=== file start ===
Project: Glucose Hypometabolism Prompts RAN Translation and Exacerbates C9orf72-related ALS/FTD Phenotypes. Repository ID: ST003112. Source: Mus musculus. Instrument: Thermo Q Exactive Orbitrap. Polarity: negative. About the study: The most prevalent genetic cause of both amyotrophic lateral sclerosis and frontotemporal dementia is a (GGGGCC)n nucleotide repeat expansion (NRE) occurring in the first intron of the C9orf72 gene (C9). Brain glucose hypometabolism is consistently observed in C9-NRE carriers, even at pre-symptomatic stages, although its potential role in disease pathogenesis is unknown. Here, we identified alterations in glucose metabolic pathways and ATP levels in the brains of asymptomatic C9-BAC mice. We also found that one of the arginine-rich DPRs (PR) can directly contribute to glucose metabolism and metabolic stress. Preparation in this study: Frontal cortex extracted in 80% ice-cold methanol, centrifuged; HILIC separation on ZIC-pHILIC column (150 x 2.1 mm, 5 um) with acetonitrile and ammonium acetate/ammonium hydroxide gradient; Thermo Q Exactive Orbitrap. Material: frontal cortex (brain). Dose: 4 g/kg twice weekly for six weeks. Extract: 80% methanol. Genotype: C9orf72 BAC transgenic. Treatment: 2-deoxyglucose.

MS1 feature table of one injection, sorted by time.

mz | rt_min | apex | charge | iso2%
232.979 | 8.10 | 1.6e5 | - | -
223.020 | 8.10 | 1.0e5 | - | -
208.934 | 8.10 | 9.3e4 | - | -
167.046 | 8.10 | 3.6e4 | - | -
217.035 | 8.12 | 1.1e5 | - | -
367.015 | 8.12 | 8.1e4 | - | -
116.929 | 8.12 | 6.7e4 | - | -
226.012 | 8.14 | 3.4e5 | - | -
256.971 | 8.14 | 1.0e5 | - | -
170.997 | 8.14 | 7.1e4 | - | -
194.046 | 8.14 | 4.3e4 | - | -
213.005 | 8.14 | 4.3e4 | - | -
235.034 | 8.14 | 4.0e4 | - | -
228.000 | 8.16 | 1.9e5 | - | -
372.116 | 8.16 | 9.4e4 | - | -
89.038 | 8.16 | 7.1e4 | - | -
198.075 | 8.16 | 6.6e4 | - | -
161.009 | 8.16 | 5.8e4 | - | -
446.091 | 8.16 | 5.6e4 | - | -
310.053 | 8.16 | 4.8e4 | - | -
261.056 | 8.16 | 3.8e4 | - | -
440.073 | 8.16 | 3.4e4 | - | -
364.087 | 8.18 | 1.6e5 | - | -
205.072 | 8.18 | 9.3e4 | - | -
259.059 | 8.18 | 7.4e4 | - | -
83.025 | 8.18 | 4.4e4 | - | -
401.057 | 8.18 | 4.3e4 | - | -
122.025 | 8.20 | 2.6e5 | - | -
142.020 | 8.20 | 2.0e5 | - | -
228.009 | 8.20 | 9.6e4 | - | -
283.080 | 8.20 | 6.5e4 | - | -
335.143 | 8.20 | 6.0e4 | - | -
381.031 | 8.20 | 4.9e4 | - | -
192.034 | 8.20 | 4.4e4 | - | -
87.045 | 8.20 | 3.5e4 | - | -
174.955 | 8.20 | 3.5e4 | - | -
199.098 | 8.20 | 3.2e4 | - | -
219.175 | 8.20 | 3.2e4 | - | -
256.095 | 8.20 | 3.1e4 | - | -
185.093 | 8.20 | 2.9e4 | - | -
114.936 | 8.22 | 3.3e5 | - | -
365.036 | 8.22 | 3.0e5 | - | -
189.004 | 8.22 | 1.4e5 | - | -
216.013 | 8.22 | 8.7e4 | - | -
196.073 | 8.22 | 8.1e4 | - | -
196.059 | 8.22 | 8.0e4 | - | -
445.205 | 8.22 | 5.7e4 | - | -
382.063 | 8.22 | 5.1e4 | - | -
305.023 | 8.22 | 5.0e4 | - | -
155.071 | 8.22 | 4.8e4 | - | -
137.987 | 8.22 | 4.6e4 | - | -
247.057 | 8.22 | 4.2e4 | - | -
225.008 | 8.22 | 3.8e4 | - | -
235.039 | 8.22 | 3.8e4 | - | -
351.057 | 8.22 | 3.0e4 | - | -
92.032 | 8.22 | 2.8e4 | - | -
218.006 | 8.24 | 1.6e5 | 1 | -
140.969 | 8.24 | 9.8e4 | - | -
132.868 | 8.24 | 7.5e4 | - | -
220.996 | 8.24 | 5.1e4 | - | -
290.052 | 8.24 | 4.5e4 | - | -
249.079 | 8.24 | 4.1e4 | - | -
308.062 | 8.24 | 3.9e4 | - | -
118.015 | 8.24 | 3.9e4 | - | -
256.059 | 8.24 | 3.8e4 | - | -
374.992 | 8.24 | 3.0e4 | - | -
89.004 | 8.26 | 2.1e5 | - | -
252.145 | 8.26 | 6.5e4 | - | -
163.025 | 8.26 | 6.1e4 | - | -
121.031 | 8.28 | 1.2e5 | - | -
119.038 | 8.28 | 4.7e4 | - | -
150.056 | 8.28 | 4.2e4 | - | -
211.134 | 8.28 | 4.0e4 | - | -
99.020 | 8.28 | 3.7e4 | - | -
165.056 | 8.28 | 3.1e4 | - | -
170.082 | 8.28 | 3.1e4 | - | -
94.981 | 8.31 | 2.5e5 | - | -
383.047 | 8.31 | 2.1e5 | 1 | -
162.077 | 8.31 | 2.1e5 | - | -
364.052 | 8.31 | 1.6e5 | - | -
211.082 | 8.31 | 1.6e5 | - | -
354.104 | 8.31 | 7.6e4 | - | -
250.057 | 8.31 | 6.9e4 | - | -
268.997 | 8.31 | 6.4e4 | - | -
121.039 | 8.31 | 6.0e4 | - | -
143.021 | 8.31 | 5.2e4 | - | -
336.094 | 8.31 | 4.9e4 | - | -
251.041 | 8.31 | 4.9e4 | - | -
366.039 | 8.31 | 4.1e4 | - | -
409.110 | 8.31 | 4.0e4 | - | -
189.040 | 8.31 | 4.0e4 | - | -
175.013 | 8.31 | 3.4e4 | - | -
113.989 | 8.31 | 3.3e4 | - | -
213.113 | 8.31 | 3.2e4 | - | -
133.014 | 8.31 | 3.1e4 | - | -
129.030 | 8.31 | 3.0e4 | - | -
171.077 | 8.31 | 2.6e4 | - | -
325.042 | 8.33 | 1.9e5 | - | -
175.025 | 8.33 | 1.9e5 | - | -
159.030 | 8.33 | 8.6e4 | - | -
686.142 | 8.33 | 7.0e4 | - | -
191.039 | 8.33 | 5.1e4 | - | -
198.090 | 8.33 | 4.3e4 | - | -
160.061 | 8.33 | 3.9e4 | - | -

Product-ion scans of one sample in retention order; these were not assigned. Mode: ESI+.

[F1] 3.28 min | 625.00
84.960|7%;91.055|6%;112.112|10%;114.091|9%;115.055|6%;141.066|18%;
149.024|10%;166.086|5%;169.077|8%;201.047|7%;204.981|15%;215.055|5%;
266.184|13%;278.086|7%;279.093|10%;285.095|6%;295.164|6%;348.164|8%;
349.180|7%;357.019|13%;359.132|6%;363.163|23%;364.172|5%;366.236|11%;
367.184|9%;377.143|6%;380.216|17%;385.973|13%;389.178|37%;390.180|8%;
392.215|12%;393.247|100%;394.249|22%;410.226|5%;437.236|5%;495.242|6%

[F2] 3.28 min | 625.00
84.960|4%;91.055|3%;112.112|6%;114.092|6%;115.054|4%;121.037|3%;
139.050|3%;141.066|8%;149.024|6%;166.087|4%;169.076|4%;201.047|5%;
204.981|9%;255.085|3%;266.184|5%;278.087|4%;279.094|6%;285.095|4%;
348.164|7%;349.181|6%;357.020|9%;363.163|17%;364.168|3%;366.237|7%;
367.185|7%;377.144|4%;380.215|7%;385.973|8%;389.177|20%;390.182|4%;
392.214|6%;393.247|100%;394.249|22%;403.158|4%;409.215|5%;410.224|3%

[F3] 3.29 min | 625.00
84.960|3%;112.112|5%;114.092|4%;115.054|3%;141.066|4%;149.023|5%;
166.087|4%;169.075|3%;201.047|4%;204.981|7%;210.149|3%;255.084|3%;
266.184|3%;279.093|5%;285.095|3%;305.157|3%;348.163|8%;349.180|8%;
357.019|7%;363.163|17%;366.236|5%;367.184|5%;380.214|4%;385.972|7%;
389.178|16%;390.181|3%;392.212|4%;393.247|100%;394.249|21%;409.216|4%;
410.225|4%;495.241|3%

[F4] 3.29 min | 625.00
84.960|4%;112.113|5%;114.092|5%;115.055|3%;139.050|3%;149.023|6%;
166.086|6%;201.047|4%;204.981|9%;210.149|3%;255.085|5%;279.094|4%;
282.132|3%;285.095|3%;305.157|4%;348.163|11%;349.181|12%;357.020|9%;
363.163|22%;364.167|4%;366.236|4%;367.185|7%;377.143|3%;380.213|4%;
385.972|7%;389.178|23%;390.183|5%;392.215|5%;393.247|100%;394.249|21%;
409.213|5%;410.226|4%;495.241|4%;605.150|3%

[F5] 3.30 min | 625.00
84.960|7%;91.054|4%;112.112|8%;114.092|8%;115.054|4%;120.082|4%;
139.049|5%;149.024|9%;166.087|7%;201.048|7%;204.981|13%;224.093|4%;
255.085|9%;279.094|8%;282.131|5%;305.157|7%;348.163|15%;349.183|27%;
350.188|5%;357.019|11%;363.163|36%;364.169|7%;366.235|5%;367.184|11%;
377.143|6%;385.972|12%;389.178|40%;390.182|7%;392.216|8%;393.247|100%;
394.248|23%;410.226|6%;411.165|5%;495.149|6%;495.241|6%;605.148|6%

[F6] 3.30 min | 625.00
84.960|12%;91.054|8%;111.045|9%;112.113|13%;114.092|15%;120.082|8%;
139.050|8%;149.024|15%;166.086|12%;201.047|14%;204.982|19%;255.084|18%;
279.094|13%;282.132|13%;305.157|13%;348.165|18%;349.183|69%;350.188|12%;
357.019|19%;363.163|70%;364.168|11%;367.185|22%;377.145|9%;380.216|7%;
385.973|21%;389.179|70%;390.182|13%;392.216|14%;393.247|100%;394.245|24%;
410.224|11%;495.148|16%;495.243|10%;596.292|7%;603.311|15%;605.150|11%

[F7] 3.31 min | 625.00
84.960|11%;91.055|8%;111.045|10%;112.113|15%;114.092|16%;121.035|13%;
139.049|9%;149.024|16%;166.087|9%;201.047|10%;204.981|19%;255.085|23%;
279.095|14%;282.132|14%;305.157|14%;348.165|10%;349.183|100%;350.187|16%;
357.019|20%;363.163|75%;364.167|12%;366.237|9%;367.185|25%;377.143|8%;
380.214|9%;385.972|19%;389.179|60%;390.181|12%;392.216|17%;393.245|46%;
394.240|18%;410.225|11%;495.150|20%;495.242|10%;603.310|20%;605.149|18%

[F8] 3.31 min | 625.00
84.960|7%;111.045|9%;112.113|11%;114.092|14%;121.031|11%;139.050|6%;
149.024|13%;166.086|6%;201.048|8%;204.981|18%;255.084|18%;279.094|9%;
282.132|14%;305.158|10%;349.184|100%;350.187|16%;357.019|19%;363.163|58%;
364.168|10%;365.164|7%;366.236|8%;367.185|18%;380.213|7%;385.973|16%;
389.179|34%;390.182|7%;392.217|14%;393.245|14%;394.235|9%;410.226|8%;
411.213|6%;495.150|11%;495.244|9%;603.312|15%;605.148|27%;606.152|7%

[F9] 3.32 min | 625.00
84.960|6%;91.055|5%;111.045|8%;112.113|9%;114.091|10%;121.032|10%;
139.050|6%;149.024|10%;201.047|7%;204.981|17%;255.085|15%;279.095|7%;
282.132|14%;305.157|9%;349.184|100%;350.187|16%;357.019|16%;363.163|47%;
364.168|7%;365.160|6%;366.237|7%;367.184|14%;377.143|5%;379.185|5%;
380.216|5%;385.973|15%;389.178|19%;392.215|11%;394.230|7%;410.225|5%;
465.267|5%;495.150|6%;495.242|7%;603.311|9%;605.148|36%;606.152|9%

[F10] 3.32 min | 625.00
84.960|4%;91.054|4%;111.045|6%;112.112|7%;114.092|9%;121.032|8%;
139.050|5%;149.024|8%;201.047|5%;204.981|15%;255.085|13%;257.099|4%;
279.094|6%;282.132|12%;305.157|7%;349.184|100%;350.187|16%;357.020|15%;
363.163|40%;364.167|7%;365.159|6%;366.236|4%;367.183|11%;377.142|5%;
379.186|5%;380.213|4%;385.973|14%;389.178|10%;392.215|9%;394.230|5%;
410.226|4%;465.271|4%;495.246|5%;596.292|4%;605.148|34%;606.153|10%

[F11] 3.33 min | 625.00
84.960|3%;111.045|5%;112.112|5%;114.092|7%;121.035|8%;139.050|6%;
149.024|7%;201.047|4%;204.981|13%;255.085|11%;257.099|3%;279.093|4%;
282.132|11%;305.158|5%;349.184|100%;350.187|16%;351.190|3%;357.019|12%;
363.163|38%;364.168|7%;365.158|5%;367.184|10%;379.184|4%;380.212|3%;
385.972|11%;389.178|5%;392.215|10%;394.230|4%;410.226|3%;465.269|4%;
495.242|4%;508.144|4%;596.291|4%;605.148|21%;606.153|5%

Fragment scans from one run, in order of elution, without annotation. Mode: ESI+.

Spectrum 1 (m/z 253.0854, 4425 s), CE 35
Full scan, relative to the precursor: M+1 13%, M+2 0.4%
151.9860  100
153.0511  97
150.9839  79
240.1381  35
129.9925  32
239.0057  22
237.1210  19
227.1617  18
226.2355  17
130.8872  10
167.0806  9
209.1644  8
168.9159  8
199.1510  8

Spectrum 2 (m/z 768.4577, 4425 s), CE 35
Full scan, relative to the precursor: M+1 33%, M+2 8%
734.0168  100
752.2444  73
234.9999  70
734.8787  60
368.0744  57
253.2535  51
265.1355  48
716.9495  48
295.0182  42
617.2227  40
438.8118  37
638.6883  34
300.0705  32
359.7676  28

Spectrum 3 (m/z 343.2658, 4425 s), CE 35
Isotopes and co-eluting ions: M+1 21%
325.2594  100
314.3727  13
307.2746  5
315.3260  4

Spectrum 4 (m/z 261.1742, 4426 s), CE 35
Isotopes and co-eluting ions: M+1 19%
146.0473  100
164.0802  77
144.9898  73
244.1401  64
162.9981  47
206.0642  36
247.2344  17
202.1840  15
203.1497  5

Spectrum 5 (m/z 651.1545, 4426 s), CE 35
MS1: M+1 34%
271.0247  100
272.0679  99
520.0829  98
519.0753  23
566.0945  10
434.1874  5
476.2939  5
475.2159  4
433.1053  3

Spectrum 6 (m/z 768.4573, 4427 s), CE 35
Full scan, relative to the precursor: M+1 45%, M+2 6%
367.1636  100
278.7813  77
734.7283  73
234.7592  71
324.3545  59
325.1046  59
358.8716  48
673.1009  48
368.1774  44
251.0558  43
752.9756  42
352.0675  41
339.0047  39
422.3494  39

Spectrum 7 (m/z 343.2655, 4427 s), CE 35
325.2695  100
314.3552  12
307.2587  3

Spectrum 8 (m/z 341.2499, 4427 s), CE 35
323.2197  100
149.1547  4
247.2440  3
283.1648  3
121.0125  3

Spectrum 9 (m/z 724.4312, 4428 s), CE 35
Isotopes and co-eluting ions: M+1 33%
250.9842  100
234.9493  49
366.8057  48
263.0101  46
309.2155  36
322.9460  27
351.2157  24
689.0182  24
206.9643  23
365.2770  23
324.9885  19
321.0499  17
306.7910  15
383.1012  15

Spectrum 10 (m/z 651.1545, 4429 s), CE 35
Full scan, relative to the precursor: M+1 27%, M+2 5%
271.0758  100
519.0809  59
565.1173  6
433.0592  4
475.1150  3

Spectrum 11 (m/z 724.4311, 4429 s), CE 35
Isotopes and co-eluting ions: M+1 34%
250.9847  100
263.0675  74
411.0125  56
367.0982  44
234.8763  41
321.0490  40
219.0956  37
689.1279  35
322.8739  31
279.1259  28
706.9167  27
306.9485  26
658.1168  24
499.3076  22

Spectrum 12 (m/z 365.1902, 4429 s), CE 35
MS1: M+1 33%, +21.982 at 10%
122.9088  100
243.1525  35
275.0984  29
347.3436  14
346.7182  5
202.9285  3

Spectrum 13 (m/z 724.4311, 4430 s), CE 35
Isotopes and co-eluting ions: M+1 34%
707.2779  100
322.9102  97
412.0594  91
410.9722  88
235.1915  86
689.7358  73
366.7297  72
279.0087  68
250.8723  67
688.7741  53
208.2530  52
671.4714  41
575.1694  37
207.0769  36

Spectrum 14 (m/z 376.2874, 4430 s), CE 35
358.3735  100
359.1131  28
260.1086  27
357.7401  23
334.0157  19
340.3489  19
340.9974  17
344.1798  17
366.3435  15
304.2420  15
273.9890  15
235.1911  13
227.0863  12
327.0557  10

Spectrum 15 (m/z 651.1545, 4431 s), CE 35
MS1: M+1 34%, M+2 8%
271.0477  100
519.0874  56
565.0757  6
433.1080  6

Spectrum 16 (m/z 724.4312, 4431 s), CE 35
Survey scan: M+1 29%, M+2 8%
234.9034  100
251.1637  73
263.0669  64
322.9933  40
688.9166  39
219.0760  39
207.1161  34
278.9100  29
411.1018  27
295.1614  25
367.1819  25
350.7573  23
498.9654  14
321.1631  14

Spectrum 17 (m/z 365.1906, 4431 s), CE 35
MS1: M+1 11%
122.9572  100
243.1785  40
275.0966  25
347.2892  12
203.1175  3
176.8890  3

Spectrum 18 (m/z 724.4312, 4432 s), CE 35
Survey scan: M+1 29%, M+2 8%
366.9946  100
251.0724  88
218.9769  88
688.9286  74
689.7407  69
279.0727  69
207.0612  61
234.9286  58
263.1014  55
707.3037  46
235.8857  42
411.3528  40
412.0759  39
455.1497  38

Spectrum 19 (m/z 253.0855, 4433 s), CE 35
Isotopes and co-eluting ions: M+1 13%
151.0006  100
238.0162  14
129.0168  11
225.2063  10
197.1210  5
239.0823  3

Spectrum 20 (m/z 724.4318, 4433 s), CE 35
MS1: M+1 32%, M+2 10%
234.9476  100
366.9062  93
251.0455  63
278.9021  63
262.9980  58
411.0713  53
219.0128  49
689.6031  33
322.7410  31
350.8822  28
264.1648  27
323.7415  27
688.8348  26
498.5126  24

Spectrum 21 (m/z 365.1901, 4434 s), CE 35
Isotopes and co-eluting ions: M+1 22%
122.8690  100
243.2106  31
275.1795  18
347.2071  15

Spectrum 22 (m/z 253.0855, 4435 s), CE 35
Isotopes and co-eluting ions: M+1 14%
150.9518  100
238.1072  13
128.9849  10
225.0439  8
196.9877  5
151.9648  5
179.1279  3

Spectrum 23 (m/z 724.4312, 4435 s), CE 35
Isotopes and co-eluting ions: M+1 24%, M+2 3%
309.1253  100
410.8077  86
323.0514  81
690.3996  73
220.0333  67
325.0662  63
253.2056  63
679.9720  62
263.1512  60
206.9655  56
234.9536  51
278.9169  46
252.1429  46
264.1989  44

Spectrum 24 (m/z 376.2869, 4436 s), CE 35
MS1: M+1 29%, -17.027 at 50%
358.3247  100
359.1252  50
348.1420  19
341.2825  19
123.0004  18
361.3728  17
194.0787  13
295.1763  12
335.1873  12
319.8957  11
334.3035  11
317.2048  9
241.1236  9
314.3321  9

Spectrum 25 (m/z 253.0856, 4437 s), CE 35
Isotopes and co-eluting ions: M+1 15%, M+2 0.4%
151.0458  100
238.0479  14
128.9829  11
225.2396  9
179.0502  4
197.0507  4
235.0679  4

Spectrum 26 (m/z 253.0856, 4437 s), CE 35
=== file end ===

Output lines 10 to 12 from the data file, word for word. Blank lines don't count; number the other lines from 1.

116.929 | 8.12 | 6.7e4 | - | -
226.012 | 8.14 | 3.4e5 | - | -
256.971 | 8.14 | 1.0e5 | - | -